With Hook safely behind us, we now enter the realm of Spielberg’s watchable failures. These are films that I know by any objective standard aren’t that good, but that I can still sit and watch parts of, the equivalent of skipping through the filler tracks on a later-era album by your favorite band. Even on his worst day, Spielberg knows how to shoot a scene, and even his lesser films have at least a sequence or two where you see the master shining through.
And sadly, The Lost World is one of his worst days. And a huge part of the problem was basing the film on a pretty bad book that reads like a rough draft of a screenplay itself. While no one would call Michael Crichton’s Jurassic Park the height of literature, it had one hell of a hook and did a good job crafting a gripping adventure around it. Crichton’s sequel had none of the gee-whiz wonder of the first book and plenty of long conversations about evolution, societal behavior, and even brain diseases, while basically repeating huge chunks of the first book (there’s even another boy computer expert this time around). Just what we were clamoring for from a sequel to Jurassic Park.
So the film sequel was already starting on shaky ground. But Spielberg had proven before he could take a mediocre book and turn it into a classic, so all hope was not yet dashed. Next thing we know, Ian Malcolm’s daughter is doing Gymkata on raptors and we’re being treated to the adventures of Vince Vaughn, Eco-Warrior and we’re pretty much going through Jurassic Park beat for beat without the joyous awe of discovery of the first film. It’s Lazy Spielberg again, only by this time, the laziness is confined to the story. When he’s shooting dinosaur mayhem, he’s fully involved and as inventive and masterful as ever. When it’s time to give us a reason to care about these people being chased by T-rexes, or for the story to make any real sense, well, that’s nice, when’s the next set-piece? For instance, the entire plot hinges on Malcolm rushing back to the place that nearly killed him in order to rescue a girlfriend we didn’t even know existed, who isn’t even seen until nearly thirty minutes has gone by, and with whom Malcolm displays almost zero romantic chemistry at all when he finally finds her; it might as well be a sister or close friend. But she’s created simply to get everybody to the island so the dinosaurs have someone to threaten. She’s not a person, she’s a plot point.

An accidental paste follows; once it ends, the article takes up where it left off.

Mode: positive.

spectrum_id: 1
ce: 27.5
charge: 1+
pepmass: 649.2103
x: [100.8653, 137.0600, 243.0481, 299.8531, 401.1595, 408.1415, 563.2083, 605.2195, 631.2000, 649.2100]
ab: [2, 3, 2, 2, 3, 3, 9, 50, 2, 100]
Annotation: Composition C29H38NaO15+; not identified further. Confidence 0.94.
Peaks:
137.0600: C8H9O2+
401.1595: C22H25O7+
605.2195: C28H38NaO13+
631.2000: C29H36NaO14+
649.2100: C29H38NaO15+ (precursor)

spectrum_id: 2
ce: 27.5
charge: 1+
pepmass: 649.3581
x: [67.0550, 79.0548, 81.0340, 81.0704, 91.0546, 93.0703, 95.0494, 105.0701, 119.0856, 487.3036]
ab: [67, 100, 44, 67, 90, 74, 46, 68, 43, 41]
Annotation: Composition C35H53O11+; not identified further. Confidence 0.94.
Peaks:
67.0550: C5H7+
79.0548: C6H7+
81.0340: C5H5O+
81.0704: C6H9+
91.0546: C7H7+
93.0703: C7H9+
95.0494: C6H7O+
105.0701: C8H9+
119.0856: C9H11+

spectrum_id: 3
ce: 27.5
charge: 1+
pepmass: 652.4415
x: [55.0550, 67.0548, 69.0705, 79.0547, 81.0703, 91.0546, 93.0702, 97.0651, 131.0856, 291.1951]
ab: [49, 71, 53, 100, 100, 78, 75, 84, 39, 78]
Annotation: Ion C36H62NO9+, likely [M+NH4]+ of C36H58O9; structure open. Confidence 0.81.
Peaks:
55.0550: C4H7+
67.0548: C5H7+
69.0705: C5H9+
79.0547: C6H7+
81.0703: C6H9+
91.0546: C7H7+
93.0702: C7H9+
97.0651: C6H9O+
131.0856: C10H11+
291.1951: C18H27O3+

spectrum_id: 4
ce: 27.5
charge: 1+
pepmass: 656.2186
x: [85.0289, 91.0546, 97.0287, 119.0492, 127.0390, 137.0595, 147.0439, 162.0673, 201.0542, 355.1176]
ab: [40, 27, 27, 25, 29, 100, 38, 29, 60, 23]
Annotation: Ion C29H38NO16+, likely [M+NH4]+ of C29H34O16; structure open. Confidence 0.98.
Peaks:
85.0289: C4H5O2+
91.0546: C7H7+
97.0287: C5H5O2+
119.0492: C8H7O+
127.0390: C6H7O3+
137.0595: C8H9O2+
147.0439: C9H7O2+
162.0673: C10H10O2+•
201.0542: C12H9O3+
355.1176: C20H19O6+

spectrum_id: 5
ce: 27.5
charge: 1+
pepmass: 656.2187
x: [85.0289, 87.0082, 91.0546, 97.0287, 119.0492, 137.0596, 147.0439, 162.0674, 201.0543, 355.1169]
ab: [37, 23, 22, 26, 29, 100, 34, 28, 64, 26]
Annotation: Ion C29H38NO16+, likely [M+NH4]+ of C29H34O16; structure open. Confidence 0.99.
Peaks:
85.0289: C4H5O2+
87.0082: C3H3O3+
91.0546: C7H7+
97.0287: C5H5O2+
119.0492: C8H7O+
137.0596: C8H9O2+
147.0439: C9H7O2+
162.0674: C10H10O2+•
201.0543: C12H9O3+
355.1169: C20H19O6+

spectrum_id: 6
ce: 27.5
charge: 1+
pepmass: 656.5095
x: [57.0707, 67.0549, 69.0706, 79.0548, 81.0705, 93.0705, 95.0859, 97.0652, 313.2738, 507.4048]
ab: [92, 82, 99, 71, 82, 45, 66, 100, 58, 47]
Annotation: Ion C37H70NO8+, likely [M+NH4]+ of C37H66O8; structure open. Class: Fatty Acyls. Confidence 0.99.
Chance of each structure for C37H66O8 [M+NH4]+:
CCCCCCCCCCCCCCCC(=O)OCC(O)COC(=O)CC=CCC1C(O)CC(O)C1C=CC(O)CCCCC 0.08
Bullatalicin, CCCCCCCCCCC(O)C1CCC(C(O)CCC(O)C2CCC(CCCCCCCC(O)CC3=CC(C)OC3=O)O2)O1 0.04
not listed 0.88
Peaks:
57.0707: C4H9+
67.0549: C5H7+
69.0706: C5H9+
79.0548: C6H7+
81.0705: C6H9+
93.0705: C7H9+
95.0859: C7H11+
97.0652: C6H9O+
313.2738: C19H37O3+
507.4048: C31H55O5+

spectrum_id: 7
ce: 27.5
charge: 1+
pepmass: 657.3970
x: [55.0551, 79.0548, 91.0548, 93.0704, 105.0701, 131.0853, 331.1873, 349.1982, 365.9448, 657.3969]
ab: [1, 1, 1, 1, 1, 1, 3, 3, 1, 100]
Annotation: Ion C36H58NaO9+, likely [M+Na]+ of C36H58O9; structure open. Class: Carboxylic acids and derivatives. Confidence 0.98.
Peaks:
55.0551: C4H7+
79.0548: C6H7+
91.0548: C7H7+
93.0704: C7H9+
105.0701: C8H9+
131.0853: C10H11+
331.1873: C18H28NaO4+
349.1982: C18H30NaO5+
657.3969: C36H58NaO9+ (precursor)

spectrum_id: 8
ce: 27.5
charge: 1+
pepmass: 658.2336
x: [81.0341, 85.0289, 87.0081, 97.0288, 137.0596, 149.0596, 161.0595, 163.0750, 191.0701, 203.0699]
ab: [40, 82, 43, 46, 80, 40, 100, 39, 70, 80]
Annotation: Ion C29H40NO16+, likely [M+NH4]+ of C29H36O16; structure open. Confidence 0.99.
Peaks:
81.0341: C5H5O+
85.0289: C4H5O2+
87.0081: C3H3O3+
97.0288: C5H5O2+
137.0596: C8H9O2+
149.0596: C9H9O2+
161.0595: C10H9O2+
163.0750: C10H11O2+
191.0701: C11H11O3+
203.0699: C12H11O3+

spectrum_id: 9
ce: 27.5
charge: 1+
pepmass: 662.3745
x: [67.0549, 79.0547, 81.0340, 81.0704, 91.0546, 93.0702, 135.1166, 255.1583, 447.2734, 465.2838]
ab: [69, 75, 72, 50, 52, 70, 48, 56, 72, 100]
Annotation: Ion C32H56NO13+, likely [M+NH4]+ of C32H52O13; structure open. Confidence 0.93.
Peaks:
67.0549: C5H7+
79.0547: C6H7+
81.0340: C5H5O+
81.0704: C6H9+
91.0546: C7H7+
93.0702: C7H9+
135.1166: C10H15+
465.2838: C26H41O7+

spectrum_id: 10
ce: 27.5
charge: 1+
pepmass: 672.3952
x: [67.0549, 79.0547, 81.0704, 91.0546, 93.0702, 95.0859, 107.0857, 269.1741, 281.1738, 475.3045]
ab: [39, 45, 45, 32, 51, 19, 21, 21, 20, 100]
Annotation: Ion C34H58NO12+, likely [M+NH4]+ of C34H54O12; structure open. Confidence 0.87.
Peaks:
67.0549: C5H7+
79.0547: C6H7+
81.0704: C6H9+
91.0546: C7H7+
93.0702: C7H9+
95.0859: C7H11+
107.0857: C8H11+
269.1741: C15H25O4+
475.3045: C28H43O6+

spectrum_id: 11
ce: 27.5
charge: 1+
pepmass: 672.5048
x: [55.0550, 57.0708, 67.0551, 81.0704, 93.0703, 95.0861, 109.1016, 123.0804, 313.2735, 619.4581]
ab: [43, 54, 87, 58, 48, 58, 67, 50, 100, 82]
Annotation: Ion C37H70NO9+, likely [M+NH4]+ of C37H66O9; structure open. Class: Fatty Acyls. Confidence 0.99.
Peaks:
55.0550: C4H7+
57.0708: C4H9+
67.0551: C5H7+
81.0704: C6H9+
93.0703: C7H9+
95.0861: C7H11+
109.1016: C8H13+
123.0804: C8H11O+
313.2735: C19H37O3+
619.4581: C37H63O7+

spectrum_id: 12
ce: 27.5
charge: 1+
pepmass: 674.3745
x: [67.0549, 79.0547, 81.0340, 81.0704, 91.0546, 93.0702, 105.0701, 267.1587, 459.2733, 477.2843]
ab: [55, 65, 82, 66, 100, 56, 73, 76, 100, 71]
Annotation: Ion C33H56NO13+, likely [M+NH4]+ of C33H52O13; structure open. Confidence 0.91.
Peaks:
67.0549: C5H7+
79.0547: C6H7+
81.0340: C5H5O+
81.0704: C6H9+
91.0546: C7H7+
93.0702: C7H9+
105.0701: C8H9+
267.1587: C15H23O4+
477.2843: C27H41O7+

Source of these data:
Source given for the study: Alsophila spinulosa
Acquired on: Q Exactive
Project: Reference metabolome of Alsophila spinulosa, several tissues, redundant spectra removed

But like Hook, there are frustrating glimpses of a much better film hidden beneath the motions being gone through here, most of them coming from a character who isn’t even the focus of the film. Once Pete Postlethwaite strides onto the scene as big game hunter Roland Tembo, the film finally has some kind of energy to it, and a character who isn’t simply there to tell us how wonderful/dangerous all these dinosaurs are. He’s also the only character who has any kind of arc in the film, going from his obsession with hunting down a T-rex to his disillusionment with “the company of death,” and he’s given the kind of send-off in the film that makes you wish we’d been following him all along (and that gives the impression that Spielberg realized this himself a little too late).
However, there is one aspect that draws a lot of criticism that I myself think is the one area where The Lost World finally becomes its own thing: the San Diego sequence. About two seconds after you hear the idea behind Jurassic Park, you’re wondering, “What would happen if these dinosaurs got loose in our world?” So when that T-rex is standing on the shore roaring at the moon with the San Diego skyline in the background, well, it was the first time I really felt captured by the film, where I felt like it was taking us somewhere new. And then Spielberg lets loose with his very own Godzilla movie, and finally both of us are having fun. It may not make the most sense, it may not be all that plausible, but at least it’s alive.
But aside from that sequence, the T-rex attack on the trailers, and that quick, beautifully terrifying image of the raptors leaving their wake through the tail grass, The Lost World is strictly by the book. And not a very good book at that. And what’s funny is that Jurassic Park 3, which was pretty much made up as they went along, is more of what I wanted from a Jurassic Park sequel than the one that had an entire novel and a finished screenplay to work with. Spielberg can engage our eyes without breaking a sweat. But if he’s going to engage our hearts and heads, he needs more to work with than what The Lost World gives him.
Tomorrow: If curmudgeon has a name, it must be…